(Incarnation/One Little Indian)
This is easily Astrid Williamson’s worst album in her career. It lacks the highly flying breezy intensity of her solo debut in 1998, or the strong singer-songwriter back to basics of her second self-titled album and 2006’s Day of the Lone Wolf. And though this album seems like an old relic from the world of 80s overproduction and prodigious use of senseless sound effects, it lacks the 80s new romantic spark of her 2009 LP Here Come the Vikings. And don’t get me started on how far removed this is in quality to the epic shoegazing classic she led her original band Goya Dress through. The blame seems to lie with her collaboration with Leo Abrahams who has apparently worked extensively with famed ambient lord Brian Eno. He has crushed the drive of much of this album with bleeps, bloops and frustratingly distracting effects. Having said all of this though, Williamson is an accomplished songwriter whose deft touch with lyrics and beautiful piano flourishes saves this album. For every weighted down mess such as the drudgingly dull “Underwater” and “Husk,” we find a back to basics straight-forward “Miracle” and a winning “Pulse.” The best songs feature mostly (aside from some unnecessary flourishes) just Astrid and her piano as on the timeless “Connected” and achingly beautiful “Paperbacks.” This isn’t a bad album, it simply has a few missteps, but I will continue to sing the praises of this way too overlooked artist.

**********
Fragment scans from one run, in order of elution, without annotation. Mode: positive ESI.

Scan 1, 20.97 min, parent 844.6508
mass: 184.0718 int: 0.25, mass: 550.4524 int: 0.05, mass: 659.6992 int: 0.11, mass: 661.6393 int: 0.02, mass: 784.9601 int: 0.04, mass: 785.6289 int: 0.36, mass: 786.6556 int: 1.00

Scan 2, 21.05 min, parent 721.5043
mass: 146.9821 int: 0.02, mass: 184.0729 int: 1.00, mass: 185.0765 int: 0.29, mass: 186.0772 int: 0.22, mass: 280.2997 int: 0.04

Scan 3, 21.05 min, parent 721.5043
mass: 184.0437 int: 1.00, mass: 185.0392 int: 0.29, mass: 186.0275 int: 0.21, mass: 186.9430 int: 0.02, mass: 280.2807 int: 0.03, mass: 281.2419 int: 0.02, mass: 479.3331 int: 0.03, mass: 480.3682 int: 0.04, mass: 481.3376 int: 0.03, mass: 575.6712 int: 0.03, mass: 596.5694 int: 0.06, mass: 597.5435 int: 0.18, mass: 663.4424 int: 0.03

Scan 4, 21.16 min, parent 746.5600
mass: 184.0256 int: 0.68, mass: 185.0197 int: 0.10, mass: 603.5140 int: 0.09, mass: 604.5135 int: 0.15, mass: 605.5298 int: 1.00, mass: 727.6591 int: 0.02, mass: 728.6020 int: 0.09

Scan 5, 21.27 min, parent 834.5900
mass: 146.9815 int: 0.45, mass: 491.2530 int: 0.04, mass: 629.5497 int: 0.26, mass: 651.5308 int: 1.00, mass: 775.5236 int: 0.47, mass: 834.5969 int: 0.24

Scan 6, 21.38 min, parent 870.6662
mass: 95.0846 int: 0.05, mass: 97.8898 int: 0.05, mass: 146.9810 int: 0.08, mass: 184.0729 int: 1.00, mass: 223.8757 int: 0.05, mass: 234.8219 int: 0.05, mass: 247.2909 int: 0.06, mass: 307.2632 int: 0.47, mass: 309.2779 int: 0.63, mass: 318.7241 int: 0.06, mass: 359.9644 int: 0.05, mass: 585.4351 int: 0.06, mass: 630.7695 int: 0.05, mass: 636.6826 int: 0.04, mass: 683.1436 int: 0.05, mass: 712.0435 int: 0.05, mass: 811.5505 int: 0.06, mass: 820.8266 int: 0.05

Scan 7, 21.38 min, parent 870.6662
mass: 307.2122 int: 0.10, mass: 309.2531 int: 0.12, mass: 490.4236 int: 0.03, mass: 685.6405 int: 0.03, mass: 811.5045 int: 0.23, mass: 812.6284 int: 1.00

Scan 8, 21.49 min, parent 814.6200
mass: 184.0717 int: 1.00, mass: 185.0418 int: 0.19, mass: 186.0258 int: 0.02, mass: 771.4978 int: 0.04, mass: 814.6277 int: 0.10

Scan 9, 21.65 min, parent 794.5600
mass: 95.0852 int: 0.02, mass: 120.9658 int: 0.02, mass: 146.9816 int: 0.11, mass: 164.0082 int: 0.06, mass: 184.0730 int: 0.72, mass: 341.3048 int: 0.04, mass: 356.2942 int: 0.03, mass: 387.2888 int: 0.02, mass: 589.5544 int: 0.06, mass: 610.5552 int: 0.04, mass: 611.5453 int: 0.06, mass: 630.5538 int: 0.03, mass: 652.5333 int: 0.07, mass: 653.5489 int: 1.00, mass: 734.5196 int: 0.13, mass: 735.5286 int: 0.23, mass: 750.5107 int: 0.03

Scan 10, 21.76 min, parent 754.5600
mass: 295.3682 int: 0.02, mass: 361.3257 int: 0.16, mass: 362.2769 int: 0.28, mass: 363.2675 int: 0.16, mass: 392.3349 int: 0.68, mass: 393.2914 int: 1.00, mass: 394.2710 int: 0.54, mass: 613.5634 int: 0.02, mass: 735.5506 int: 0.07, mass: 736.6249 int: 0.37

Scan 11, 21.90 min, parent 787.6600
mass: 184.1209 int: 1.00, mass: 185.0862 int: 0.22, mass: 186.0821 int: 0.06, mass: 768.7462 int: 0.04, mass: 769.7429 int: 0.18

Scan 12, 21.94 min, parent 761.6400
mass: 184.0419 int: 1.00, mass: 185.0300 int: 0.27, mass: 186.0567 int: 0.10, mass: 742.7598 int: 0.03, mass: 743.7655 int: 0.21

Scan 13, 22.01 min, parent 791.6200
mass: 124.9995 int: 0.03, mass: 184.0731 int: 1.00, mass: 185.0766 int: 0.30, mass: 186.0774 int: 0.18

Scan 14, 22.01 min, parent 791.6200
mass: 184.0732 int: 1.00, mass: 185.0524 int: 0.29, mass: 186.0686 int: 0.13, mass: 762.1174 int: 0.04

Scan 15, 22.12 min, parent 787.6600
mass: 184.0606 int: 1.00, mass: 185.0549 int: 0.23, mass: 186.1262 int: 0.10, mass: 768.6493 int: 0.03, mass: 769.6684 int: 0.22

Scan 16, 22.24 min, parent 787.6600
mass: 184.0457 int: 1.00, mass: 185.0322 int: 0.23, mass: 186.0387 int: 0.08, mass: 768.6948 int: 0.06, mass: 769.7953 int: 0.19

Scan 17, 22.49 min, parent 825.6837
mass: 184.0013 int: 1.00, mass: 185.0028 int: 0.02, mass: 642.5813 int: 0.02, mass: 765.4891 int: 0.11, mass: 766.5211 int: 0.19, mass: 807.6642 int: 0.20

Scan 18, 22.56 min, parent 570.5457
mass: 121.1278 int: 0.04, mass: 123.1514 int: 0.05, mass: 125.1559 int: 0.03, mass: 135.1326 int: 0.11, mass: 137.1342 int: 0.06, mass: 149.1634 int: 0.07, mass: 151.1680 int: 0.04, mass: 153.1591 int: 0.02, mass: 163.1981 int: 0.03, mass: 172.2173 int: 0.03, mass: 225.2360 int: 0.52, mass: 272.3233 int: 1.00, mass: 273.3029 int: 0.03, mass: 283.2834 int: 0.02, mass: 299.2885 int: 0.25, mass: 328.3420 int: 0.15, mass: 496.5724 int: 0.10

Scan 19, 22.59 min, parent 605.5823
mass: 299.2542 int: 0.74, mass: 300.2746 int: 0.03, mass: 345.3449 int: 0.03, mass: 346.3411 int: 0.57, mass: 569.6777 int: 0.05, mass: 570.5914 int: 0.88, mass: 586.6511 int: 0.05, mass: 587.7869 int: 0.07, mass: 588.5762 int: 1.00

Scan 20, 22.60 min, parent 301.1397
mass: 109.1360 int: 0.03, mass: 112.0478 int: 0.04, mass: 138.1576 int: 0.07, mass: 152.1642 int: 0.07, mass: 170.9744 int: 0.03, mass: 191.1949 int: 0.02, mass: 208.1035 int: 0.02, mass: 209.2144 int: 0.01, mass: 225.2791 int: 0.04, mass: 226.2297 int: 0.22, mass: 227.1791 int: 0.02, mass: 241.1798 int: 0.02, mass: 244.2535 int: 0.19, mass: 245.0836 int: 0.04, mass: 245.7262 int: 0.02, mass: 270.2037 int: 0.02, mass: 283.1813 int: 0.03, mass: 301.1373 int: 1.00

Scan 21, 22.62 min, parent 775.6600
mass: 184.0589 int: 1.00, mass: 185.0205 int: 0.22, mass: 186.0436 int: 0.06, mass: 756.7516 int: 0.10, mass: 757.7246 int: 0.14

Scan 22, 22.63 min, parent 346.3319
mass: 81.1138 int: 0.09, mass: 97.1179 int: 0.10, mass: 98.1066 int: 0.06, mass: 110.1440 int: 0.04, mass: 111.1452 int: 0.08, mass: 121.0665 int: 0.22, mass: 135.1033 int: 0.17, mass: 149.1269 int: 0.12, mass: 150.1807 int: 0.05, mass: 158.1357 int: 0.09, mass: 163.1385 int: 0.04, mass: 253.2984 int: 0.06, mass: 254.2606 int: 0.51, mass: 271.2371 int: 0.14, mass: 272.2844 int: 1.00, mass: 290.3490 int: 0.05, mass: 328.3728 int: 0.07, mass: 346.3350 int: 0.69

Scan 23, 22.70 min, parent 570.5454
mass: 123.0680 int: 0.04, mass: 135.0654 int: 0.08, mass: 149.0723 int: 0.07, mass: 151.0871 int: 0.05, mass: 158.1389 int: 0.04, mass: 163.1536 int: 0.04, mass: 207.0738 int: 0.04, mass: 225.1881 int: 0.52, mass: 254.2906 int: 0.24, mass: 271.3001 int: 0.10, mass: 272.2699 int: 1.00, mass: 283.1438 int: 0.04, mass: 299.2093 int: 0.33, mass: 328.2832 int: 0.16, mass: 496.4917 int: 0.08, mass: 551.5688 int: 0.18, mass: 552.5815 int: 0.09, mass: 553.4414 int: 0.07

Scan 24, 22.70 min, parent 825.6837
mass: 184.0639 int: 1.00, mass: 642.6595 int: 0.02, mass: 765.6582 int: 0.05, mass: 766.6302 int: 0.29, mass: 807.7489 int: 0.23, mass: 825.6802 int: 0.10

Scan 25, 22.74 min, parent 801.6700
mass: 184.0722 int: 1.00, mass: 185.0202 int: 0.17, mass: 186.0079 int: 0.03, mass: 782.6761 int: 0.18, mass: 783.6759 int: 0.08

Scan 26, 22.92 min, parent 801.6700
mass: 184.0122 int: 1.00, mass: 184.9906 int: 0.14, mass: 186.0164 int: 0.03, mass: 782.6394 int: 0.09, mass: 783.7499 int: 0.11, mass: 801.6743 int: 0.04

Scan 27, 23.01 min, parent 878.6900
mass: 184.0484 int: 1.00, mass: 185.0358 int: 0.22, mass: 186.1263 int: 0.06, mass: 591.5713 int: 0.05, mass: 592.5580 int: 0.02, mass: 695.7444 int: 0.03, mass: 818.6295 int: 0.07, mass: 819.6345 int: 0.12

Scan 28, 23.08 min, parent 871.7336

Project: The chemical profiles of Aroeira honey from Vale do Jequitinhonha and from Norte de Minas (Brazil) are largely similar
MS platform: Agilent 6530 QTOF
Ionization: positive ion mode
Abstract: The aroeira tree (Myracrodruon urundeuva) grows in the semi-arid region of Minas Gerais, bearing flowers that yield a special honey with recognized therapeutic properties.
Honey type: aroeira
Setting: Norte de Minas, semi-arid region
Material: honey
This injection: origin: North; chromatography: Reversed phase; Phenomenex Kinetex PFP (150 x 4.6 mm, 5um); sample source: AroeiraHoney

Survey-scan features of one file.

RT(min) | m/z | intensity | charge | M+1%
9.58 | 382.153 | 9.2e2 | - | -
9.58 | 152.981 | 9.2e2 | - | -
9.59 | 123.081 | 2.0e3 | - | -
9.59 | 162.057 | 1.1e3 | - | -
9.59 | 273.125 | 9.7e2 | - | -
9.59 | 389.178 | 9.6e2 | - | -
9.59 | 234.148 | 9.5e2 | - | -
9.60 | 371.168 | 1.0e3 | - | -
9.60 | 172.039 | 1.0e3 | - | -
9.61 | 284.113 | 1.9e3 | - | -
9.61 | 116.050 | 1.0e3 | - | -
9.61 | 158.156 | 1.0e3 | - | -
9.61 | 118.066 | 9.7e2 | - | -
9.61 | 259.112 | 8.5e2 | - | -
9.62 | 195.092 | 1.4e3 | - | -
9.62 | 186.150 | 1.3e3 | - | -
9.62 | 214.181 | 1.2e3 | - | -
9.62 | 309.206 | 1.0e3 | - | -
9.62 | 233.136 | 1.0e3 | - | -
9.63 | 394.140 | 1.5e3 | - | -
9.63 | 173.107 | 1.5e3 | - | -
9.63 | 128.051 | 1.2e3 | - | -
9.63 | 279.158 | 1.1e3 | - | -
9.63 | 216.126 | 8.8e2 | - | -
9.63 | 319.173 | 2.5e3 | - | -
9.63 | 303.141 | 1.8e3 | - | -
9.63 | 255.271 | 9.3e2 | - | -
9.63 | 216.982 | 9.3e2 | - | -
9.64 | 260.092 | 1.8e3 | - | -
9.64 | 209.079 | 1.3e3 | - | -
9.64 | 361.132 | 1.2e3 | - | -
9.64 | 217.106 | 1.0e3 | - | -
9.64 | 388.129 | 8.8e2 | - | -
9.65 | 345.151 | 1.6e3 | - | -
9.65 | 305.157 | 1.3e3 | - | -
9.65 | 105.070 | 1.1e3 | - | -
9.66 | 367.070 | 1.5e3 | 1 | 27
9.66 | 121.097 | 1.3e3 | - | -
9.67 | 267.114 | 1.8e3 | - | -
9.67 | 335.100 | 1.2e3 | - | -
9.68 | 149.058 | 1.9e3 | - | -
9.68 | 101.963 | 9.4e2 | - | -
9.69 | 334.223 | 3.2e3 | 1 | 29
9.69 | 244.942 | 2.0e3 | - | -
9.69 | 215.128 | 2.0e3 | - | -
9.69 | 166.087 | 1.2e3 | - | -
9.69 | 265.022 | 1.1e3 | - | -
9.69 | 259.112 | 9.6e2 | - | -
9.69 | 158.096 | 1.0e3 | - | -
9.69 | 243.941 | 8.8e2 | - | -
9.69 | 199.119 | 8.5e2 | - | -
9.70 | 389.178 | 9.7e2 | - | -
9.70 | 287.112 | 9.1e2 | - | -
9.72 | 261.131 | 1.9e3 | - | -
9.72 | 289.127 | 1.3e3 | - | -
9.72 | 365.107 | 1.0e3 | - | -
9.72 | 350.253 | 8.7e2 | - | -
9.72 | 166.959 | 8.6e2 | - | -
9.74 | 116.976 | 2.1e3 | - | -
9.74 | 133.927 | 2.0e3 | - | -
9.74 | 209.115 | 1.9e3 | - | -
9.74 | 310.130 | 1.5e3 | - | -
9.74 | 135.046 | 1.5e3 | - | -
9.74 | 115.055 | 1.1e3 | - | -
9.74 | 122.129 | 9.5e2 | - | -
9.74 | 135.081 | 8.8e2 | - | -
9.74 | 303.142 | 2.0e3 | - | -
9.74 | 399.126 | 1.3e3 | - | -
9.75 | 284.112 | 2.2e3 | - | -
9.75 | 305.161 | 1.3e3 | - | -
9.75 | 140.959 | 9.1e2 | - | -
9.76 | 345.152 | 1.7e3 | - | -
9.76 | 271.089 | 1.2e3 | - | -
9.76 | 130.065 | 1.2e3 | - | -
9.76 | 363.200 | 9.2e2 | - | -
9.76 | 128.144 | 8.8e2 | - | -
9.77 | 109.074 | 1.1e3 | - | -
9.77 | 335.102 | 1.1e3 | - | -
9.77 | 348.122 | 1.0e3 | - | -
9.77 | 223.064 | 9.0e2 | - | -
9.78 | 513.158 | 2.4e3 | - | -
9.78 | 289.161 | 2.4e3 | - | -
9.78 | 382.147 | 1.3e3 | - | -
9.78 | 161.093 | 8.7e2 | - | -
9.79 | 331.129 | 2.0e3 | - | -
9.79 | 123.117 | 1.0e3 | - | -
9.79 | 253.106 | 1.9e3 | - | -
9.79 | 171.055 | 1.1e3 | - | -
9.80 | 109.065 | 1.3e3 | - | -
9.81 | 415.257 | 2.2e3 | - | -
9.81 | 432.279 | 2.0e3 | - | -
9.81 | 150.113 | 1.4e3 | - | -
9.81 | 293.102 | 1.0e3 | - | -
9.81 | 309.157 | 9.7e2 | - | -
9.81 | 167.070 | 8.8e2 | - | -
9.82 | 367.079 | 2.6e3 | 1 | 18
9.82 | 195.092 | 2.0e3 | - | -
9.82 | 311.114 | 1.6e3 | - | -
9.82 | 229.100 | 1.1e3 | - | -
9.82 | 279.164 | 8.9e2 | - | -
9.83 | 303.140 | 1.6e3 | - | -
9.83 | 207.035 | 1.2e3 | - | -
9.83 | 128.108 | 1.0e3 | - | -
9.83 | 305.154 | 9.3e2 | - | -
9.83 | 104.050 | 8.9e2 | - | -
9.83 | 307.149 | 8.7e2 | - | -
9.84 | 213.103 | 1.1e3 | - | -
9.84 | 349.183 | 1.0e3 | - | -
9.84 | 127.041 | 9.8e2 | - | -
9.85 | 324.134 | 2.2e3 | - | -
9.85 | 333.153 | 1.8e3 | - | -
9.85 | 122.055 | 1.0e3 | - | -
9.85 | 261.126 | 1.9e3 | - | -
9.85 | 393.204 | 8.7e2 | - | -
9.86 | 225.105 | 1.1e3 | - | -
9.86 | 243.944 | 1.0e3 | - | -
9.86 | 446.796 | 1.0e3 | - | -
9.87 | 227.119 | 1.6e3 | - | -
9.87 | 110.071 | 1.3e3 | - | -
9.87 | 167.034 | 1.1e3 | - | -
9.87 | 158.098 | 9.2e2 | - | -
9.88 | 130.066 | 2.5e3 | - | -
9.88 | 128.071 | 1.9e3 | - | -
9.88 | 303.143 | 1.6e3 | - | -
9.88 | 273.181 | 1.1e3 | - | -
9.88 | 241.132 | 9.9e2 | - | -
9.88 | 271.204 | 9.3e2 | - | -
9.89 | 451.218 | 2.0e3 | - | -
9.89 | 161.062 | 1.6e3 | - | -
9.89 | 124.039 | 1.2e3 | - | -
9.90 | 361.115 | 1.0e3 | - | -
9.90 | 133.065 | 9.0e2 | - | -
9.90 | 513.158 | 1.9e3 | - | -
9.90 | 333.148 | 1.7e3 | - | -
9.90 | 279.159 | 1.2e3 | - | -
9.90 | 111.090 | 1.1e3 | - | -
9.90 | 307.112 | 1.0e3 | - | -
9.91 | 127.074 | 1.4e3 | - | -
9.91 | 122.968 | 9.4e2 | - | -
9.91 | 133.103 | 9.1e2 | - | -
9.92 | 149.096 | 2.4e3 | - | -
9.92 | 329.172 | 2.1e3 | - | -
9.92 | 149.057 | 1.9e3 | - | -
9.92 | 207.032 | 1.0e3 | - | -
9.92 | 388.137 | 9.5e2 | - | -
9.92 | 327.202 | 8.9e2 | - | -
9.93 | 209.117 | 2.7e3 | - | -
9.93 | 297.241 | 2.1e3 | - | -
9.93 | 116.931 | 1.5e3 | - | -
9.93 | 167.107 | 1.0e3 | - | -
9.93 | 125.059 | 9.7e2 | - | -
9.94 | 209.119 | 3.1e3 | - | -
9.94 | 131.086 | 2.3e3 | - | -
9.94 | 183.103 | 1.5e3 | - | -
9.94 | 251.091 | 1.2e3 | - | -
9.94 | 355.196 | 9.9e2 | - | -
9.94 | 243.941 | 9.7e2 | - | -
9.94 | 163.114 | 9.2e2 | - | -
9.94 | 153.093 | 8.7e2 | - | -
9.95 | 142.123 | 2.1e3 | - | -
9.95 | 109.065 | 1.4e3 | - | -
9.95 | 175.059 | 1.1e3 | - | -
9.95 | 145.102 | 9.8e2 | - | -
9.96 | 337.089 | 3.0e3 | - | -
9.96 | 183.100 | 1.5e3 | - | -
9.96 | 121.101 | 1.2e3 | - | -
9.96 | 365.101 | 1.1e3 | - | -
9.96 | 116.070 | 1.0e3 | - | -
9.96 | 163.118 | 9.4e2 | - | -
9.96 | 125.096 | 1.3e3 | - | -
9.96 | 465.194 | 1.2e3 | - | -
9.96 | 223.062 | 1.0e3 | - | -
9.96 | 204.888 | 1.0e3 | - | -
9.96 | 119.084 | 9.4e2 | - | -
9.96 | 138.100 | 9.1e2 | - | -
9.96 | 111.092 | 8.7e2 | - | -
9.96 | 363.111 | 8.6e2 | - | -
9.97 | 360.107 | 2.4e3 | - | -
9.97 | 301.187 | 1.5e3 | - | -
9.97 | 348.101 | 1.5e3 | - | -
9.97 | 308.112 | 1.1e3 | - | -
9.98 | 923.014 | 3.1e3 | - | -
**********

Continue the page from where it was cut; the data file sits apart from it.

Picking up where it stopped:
"Breaking Fun” 7”
This is this Scottish quartet’s third long player, and after the in-the-red forcefulness of their last LP, 2008’s This Gift (my #1 pick of that year), they have brought the tempos down a lot. Instead of the straight-ahead guitar assault of the last one, or the foot stomping traditional Scottish tones, crossed with punk styling’s of their debut and near perfect EP, 2004’s Love the Cup, Sons and Daughters go all gothic post-punk on us. What has remained is their love of murderous and menacing lyrics, as evidenced in the back to back songs about a serial killer (“Rose Red” and the famous Black Dahlia murder “Axed Actress”). This fits in well with their new style. The scratchy guitars and empty echo chamber effects of the drums make this feel like a lost Bauhaus album with some female vocals added in. Unfortunately, this is not what I signed up for with this band. It has taken me some serious listening to find a way into this heavy somewhat burdensome album. Once inside, there are moments of light that remind why this band has always been so appealing to me. That reason: catchy songs! Though, they are clearly going for atmosphere here over pop singles, there are some sparkling sing-along choruses that have wrapped themselves into my psyche, such the declarative passage in “Orion” and the upbeat downshift chorus of “Don’t Look Now.” The clear standout here though, is “Rose Red,” which finds the band hitting their strengths and sounding like they’re having a good time re-telling the bloody story and even jumping into a first person mindset. This album at first was a bit shocking. My distaste for it as a whole was palpable. It has won me over a bit since the summertime, but I am hoping that this turns out to be an experiment only and that they angle for something different next time. I recommend this, only to the hardcore fans. To anyone wanting to try them out for the first time: start with Love the Cup and then jump full bore into This Gift!